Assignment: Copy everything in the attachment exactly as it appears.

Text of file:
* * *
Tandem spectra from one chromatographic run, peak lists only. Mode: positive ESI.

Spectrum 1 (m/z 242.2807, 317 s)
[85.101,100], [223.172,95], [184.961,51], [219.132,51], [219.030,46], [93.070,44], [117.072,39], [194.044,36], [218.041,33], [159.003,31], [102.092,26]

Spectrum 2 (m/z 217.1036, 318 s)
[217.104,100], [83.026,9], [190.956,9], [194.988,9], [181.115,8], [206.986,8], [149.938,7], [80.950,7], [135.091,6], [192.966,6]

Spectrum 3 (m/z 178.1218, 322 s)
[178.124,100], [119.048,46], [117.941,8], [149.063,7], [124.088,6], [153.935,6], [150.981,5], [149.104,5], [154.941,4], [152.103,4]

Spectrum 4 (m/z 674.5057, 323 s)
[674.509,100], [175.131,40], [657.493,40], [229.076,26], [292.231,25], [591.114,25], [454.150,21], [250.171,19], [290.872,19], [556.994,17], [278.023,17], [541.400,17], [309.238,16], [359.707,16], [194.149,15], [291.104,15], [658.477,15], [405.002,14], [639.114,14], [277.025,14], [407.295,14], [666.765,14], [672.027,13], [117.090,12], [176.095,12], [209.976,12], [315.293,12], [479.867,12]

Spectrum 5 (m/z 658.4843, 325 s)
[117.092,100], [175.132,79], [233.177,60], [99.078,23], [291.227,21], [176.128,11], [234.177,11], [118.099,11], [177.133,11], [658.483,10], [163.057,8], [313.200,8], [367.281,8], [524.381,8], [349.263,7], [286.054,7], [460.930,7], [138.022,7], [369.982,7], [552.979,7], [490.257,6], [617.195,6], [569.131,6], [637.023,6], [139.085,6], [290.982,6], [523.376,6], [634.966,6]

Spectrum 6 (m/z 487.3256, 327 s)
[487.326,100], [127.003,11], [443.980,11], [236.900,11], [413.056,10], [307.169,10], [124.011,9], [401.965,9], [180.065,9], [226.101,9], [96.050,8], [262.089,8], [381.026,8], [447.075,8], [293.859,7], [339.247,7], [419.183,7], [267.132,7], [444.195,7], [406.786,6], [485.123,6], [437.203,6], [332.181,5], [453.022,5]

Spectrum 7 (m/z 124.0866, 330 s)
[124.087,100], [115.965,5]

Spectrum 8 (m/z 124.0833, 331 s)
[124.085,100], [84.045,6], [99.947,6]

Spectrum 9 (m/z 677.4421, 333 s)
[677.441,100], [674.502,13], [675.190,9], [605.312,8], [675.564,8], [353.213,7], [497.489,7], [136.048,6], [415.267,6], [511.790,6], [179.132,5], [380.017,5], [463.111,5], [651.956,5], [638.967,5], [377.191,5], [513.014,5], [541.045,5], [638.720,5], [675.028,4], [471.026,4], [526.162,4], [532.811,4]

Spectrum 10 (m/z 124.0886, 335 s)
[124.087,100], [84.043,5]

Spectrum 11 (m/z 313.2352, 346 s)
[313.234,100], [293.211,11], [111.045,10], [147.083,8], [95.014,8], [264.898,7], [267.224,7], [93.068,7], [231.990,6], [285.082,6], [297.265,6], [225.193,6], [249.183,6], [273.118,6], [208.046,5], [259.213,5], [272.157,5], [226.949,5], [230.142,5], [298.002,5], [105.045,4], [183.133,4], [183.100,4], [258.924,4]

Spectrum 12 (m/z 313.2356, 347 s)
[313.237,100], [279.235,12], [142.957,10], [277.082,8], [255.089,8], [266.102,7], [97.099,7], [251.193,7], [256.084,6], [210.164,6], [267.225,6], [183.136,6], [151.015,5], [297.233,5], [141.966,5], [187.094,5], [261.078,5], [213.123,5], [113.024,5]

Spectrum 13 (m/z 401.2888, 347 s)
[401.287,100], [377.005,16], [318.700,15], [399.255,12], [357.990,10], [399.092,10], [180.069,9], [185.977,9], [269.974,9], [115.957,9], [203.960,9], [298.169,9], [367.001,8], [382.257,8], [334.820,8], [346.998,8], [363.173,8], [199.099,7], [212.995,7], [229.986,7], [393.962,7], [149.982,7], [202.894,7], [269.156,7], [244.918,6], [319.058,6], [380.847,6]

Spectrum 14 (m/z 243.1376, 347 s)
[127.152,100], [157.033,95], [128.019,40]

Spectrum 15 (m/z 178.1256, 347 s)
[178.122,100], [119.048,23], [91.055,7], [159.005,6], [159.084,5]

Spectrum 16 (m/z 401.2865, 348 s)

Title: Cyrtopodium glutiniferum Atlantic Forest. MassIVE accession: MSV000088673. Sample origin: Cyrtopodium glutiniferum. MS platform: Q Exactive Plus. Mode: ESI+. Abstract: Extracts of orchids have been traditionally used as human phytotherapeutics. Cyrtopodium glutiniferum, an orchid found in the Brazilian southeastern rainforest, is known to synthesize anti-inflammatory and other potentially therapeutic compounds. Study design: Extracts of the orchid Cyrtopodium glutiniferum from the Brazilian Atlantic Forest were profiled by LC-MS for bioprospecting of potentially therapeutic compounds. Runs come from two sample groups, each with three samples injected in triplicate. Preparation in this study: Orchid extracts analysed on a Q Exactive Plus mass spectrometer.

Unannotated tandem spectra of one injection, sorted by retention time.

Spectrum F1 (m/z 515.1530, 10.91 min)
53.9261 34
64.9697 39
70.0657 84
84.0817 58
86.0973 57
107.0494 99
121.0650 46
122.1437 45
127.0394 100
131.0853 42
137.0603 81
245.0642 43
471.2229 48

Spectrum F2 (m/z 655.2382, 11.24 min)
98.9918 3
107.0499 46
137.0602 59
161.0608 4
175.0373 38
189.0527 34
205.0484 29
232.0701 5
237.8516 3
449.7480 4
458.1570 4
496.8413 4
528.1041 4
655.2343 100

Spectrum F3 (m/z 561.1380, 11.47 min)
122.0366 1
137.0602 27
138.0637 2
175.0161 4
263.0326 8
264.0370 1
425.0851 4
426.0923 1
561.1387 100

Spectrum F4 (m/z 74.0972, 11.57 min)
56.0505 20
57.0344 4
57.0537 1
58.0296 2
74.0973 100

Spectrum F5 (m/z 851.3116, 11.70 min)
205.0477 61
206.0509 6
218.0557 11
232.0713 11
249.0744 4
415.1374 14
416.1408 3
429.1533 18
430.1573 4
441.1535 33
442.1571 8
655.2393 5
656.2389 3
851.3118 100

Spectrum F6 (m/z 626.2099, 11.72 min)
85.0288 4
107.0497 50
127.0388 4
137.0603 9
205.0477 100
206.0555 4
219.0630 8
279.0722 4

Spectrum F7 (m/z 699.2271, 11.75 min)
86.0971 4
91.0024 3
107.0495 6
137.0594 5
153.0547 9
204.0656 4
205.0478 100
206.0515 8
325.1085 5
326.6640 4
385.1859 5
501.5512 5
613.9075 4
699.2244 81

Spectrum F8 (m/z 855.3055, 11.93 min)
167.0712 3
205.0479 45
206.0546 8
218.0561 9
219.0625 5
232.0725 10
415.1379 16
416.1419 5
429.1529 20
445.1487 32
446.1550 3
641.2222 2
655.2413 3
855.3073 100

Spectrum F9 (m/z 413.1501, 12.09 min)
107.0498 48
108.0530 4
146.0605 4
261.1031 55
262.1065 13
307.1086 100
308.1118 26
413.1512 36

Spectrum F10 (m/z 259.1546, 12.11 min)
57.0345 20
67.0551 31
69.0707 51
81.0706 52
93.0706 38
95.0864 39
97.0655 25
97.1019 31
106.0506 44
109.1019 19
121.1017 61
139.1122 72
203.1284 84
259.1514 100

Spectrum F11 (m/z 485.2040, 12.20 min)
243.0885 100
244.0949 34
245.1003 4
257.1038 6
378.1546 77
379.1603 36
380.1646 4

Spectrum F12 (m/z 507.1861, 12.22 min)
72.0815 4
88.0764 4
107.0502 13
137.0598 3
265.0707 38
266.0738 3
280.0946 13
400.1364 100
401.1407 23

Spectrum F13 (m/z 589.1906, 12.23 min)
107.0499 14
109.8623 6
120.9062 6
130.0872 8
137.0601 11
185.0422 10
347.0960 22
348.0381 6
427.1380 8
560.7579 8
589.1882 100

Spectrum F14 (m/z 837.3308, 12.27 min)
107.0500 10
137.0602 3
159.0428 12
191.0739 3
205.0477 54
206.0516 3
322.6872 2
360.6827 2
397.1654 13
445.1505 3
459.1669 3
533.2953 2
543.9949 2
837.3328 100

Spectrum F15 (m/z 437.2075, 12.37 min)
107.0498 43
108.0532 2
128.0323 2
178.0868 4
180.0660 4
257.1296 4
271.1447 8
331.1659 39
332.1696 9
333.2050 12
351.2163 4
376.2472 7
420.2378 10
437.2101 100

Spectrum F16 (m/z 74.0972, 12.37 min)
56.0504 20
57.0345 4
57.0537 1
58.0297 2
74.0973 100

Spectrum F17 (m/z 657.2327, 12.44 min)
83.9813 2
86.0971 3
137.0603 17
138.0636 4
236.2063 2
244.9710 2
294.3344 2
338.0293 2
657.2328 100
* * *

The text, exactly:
Tandem spectra from one chromatographic run, peak lists only. Mode: positive ESI.

Spectrum 1 (m/z 242.2807, 317 s)
[85.101,100], [223.172,95], [184.961,51], [219.132,51], [219.030,46], [93.070,44], [117.072,39], [194.044,36], [218.041,33], [159.003,31], [102.092,26]

Spectrum 2 (m/z 217.1036, 318 s)
[217.104,100], [83.026,9], [190.956,9], [194.988,9], [181.115,8], [206.986,8], [149.938,7], [80.950,7], [135.091,6], [192.966,6]

Spectrum 3 (m/z 178.1218, 322 s)
[178.124,100], [119.048,46], [117.941,8], [149.063,7], [124.088,6], [153.935,6], [150.981,5], [149.104,5], [154.941,4], [152.103,4]

Spectrum 4 (m/z 674.5057, 323 s)
[674.509,100], [175.131,40], [657.493,40], [229.076,26], [292.231,25], [591.114,25], [454.150,21], [250.171,19], [290.872,19], [556.994,17], [278.023,17], [541.400,17], [309.238,16], [359.707,16], [194.149,15], [291.104,15], [658.477,15], [405.002,14], [639.114,14], [277.025,14], [407.295,14], [666.765,14], [672.027,13], [117.090,12], [176.095,12], [209.976,12], [315.293,12], [479.867,12]

Spectrum 5 (m/z 658.4843, 325 s)
[117.092,100], [175.132,79], [233.177,60], [99.078,23], [291.227,21], [176.128,11], [234.177,11], [118.099,11], [177.133,11], [658.483,10], [163.057,8], [313.200,8], [367.281,8], [524.381,8], [349.263,7], [286.054,7], [460.930,7], [138.022,7], [369.982,7], [552.979,7], [490.257,6], [617.195,6], [569.131,6], [637.023,6], [139.085,6], [290.982,6], [523.376,6], [634.966,6]

Spectrum 6 (m/z 487.3256, 327 s)
[487.326,100], [127.003,11], [443.980,11], [236.900,11], [413.056,10], [307.169,10], [124.011,9], [401.965,9], [180.065,9], [226.101,9], [96.050,8], [262.089,8], [381.026,8], [447.075,8], [293.859,7], [339.247,7], [419.183,7], [267.132,7], [444.195,7], [406.786,6], [485.123,6], [437.203,6], [332.181,5], [453.022,5]

Spectrum 7 (m/z 124.0866, 330 s)
[124.087,100], [115.965,5]

Spectrum 8 (m/z 124.0833, 331 s)
[124.085,100], [84.045,6], [99.947,6]

Spectrum 9 (m/z 677.4421, 333 s)
[677.441,100], [674.502,13], [675.190,9], [605.312,8], [675.564,8], [353.213,7], [497.489,7], [136.048,6], [415.267,6], [511.790,6], [179.132,5], [380.017,5], [463.111,5], [651.956,5], [638.967,5], [377.191,5], [513.014,5], [541.045,5], [638.720,5], [675.028,4], [471.026,4], [526.162,4], [532.811,4]

Spectrum 10 (m/z 124.0886, 335 s)
[124.087,100], [84.043,5]

Spectrum 11 (m/z 313.2352, 346 s)
[313.234,100], [293.211,11], [111.045,10], [147.083,8], [95.014,8], [264.898,7], [267.224,7], [93.068,7], [231.990,6], [285.082,6], [297.265,6], [225.193,6], [249.183,6], [273.118,6], [208.046,5], [259.213,5], [272.157,5], [226.949,5], [230.142,5], [298.002,5], [105.045,4], [183.133,4], [183.100,4], [258.924,4]

Spectrum 12 (m/z 313.2356, 347 s)
[313.237,100], [279.235,12], [142.957,10], [277.082,8], [255.089,8], [266.102,7], [97.099,7], [251.193,7], [256.084,6], [210.164,6], [267.225,6], [183.136,6], [151.015,5], [297.233,5], [141.966,5], [187.094,5], [261.078,5], [213.123,5], [113.024,5]

Spectrum 13 (m/z 401.2888, 347 s)
[401.287,100], [377.005,16], [318.700,15], [399.255,12], [357.990,10], [399.092,10], [180.069,9], [185.977,9], [269.974,9], [115.957,9], [203.960,9], [298.169,9], [367.001,8], [382.257,8], [334.820,8], [346.998,8], [363.173,8], [199.099,7], [212.995,7], [229.986,7], [393.962,7], [149.982,7], [202.894,7], [269.156,7], [244.918,6], [319.058,6], [380.847,6]

Spectrum 14 (m/z 243.1376, 347 s)
[127.152,100], [157.033,95], [128.019,40]

Spectrum 15 (m/z 178.1256, 347 s)
[178.122,100], [119.048,23], [91.055,7], [159.005,6], [159.084,5]

Spectrum 16 (m/z 401.2865, 348 s)

Title: Cyrtopodium glutiniferum Atlantic Forest. MassIVE accession: MSV000088673. Sample origin: Cyrtopodium glutiniferum. MS platform: Q Exactive Plus. Mode: ESI+. Abstract: Extracts of orchids have been traditionally used as human phytotherapeutics. Cyrtopodium glutiniferum, an orchid found in the Brazilian southeastern rainforest, is known to synthesize anti-inflammatory and other potentially therapeutic compounds. Study design: Extracts of the orchid Cyrtopodium glutiniferum from the Brazilian Atlantic Forest were profiled by LC-MS for bioprospecting of potentially therapeutic compounds. Runs come from two sample groups, each with three samples injected in triplicate. Preparation in this study: Orchid extracts analysed on a Q Exactive Plus mass spectrometer.

Unannotated tandem spectra of one injection, sorted by retention time.

Spectrum F1 (m/z 515.1530, 10.91 min)
53.9261 34
64.9697 39
70.0657 84
84.0817 58
86.0973 57
107.0494 99
121.0650 46
122.1437 45
127.0394 100
131.0853 42
137.0603 81
245.0642 43
471.2229 48

Spectrum F2 (m/z 655.2382, 11.24 min)
98.9918 3
107.0499 46
137.0602 59
161.0608 4
175.0373 38
189.0527 34
205.0484 29
232.0701 5
237.8516 3
449.7480 4
458.1570 4
496.8413 4
528.1041 4
655.2343 100

Spectrum F3 (m/z 561.1380, 11.47 min)
122.0366 1
137.0602 27
138.0637 2
175.0161 4
263.0326 8
264.0370 1
425.0851 4
426.0923 1
561.1387 100

Spectrum F4 (m/z 74.0972, 11.57 min)
56.0505 20
57.0344 4
57.0537 1
58.0296 2
74.0973 100

Spectrum F5 (m/z 851.3116, 11.70 min)
205.0477 61
206.0509 6
218.0557 11
232.0713 11
249.0744 4
415.1374 14
416.1408 3
429.1533 18
430.1573 4
441.1535 33
442.1571 8
655.2393 5
656.2389 3
851.3118 100

Spectrum F6 (m/z 626.2099, 11.72 min)
85.0288 4
107.0497 50
127.0388 4
137.0603 9
205.0477 100
206.0555 4
219.0630 8
279.0722 4

Spectrum F7 (m/z 699.2271, 11.75 min)
86.0971 4
91.0024 3
107.0495 6
137.0594 5
153.0547 9
204.0656 4
205.0478 100
206.0515 8
325.1085 5
326.6640 4
385.1859 5
501.5512 5
613.9075 4
699.2244 81

Spectrum F8 (m/z 855.3055, 11.93 min)
167.0712 3
205.0479 45
206.0546 8
218.0561 9
219.0625 5
232.0725 10
415.1379 16
416.1419 5
429.1529 20
445.1487 32
446.1550 3
641.2222 2
655.2413 3
855.3073 100

Spectrum F9 (m/z 413.1501, 12.09 min)
107.0498 48
108.0530 4
146.0605 4
261.1031 55
262.1065 13
307.1086 100
308.1118 26
413.1512 36

Spectrum F10 (m/z 259.1546, 12.11 min)
57.0345 20
67.0551 31
69.0707 51
81.0706 52
93.0706 38
95.0864 39
97.0655 25
97.1019 31
106.0506 44
109.1019 19
121.1017 61
139.1122 72
203.1284 84
259.1514 100

Spectrum F11 (m/z 485.2040, 12.20 min)
243.0885 100
244.0949 34
245.1003 4
257.1038 6
378.1546 77
379.1603 36
380.1646 4

Spectrum F12 (m/z 507.1861, 12.22 min)
72.0815 4
88.0764 4
107.0502 13
137.0598 3
265.0707 38
266.0738 3
280.0946 13
400.1364 100
401.1407 23

Spectrum F13 (m/z 589.1906, 12.23 min)
107.0499 14
109.8623 6
120.9062 6
130.0872 8
137.0601 11
185.0422 10
347.0960 22
348.0381 6
427.1380 8
560.7579 8
589.1882 100

Spectrum F14 (m/z 837.3308, 12.27 min)
107.0500 10
137.0602 3
159.0428 12
191.0739 3
205.0477 54
206.0516 3
322.6872 2
360.6827 2
397.1654 13
445.1505 3
459.1669 3
533.2953 2
543.9949 2
837.3328 100

Spectrum F15 (m/z 437.2075, 12.37 min)
107.0498 43
108.0532 2
128.0323 2
178.0868 4
180.0660 4
257.1296 4
271.1447 8
331.1659 39
332.1696 9
333.2050 12
351.2163 4
376.2472 7
420.2378 10
437.2101 100

Spectrum F16 (m/z 74.0972, 12.37 min)
56.0504 20
57.0345 4
57.0537 1
58.0297 2
74.0973 100

Spectrum F17 (m/z 657.2327, 12.44 min)
83.9813 2
86.0971 3
137.0603 17
138.0636 4
236.2063 2
244.9710 2
294.3344 2
338.0293 2
657.2328 100